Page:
The date and venue of Andrew Shannon’s upcoming wedding provide a glimpse into the personality of this greeting card entrepreneur by day and bartender by night.

He’ll marry his business partner and girlfriend from their Minneapolis South High School days, Jane Vardeman, Dec. 13 in the Uppercut Boxing Gym in northeast Minneapolis.

“That’s 12-13-14,” he said. “I guess our lives are inundated with quirky wordplay.”

But a boxing gym?

“It fits into our aesthetic,” Shannon said. “When they take the rings down, it’s a beautiful weathered space with old charm. It’s not clean cut, but we don’t do things that are supposed to be primed and polished.”

The pair attended the Minneapolis College of Art and Design, hanging out among the steins of German beer after class at the nearby Black Forest Inn bar. That’s where he is a bartender a couple of nights a week these days.

Others have had to fill his shifts lately because he and Vardeman have been hawking their 105 different cards to wholesalers at the National Stationery Show in New York City.

“It’s hugely competitive with hundreds of printers, designers, artists and card markers,” he said.

From their hard-wall booth No. 1653, where offbeat cards hang down both sides, they hope to wow store owners and larger reps.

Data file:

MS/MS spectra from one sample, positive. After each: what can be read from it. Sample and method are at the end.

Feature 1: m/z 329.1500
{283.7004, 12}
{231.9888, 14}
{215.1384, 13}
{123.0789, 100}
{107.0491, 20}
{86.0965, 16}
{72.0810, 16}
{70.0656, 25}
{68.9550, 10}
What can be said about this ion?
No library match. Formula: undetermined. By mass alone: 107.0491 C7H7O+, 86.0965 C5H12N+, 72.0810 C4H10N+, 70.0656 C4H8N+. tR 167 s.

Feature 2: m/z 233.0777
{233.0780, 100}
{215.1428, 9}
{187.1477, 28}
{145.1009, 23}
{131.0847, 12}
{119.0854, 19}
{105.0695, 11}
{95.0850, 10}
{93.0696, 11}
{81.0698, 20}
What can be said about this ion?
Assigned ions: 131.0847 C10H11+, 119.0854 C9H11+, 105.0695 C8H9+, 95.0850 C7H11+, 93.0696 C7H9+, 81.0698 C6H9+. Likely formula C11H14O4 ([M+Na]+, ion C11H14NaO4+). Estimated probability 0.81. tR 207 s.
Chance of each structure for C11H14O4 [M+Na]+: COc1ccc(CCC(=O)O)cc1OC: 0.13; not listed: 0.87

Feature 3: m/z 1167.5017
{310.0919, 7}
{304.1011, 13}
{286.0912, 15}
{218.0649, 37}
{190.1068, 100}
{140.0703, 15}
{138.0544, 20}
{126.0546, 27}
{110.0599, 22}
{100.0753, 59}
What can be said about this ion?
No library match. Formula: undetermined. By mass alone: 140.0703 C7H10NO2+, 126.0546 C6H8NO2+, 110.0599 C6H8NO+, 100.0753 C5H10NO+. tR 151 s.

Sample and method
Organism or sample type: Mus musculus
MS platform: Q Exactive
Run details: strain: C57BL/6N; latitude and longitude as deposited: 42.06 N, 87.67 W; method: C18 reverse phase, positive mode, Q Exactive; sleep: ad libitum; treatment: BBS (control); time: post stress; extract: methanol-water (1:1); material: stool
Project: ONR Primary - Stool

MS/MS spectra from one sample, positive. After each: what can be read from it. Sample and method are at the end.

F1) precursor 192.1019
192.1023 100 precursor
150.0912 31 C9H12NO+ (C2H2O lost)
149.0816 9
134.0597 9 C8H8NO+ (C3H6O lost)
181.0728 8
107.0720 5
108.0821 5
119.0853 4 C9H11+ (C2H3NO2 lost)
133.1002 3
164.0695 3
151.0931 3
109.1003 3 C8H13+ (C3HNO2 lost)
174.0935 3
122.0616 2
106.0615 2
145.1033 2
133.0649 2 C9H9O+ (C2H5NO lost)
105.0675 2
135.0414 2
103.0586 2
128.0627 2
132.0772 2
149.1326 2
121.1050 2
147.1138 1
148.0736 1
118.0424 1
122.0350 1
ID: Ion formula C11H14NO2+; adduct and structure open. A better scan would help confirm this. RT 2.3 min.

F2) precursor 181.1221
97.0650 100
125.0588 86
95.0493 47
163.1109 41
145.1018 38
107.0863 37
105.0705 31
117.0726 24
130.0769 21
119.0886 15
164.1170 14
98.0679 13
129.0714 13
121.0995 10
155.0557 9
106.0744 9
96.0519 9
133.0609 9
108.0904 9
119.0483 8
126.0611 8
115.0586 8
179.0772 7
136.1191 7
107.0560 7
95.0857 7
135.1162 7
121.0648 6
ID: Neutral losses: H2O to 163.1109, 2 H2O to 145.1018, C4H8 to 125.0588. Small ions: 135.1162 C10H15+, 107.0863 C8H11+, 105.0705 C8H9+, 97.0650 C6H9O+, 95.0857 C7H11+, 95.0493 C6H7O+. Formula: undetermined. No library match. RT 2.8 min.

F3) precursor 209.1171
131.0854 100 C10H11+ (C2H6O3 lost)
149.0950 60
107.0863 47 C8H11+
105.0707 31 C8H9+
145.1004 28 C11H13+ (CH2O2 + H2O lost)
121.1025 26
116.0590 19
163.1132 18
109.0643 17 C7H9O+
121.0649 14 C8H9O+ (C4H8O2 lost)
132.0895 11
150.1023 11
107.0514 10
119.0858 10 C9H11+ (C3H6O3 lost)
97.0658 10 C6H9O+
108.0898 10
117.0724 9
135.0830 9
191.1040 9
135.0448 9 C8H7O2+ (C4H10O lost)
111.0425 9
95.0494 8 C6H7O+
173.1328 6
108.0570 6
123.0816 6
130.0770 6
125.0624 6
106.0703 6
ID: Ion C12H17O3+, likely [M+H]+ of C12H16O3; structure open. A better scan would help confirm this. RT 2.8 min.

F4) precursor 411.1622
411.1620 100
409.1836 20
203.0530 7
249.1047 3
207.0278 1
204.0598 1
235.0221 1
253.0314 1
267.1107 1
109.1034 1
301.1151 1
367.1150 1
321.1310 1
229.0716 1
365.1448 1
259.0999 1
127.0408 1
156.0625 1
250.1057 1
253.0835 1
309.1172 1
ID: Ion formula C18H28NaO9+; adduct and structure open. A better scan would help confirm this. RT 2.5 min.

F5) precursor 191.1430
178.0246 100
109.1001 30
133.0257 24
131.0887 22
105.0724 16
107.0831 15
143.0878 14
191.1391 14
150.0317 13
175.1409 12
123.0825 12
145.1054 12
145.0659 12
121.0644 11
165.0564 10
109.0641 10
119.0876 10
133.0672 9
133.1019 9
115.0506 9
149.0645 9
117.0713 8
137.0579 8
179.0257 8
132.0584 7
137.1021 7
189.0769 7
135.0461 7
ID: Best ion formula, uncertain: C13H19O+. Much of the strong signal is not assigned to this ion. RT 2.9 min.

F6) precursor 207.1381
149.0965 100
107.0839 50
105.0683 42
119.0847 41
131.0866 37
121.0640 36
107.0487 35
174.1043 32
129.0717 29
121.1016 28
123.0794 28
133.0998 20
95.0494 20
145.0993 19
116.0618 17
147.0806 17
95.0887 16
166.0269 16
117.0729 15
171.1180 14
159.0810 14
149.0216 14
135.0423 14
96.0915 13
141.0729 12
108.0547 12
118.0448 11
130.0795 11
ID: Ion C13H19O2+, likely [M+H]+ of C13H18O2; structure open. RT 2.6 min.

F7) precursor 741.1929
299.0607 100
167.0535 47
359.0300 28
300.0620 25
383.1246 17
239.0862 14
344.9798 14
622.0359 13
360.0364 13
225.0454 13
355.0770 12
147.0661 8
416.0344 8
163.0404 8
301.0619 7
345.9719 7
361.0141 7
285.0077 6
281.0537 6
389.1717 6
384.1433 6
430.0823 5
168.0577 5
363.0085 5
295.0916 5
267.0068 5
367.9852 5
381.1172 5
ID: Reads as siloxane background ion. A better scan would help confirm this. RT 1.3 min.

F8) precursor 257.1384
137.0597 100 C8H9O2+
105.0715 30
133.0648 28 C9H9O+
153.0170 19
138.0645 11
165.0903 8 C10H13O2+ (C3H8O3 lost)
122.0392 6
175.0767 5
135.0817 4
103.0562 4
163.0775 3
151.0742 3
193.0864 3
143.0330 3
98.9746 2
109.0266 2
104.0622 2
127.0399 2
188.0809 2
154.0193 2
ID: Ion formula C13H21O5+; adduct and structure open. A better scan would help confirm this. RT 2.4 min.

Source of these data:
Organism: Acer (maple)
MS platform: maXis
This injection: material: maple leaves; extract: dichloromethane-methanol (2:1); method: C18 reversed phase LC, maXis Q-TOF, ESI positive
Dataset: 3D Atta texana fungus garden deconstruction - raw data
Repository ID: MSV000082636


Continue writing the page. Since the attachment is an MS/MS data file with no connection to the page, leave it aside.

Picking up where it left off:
They launched Bench Pressed, their card business, in 2012, using a clam shell-like platen press from the 1950s to produce hand-drawn cards in a studio retrofitted inside the old shipping and storage warehouse at the defunct Hamm’s Brewery on St. Paul’s East Side.

Their cards tightrope walk between snarky and schmaltzy. You can check them out at or in shops in 17 states, including Minneapolis outlets such as the Electric Fetus and Corazon. One example: a pregnancy test with the words: “Oh S---” on the readout.

“Some have swear words, but it’s nice to cut through the filler and get to the point,” he said.

“I like to say we’re tongue in cheek with a little sweet. We’ve never been on one side of the fence without being able to go back to the other side. If we want to be snarky, we can. If we want to have some birds flying in the sky, we can do that, too.”

He handles the drawing and designs while Vardeman helps come up with the wording. Despite e-mail cards and invitations eroding greeting card revenues, he doesn’t worry.

“With every advance in technology,” he said, “there are just as many people interested in taking a couple minutes to send a heartfelt note.”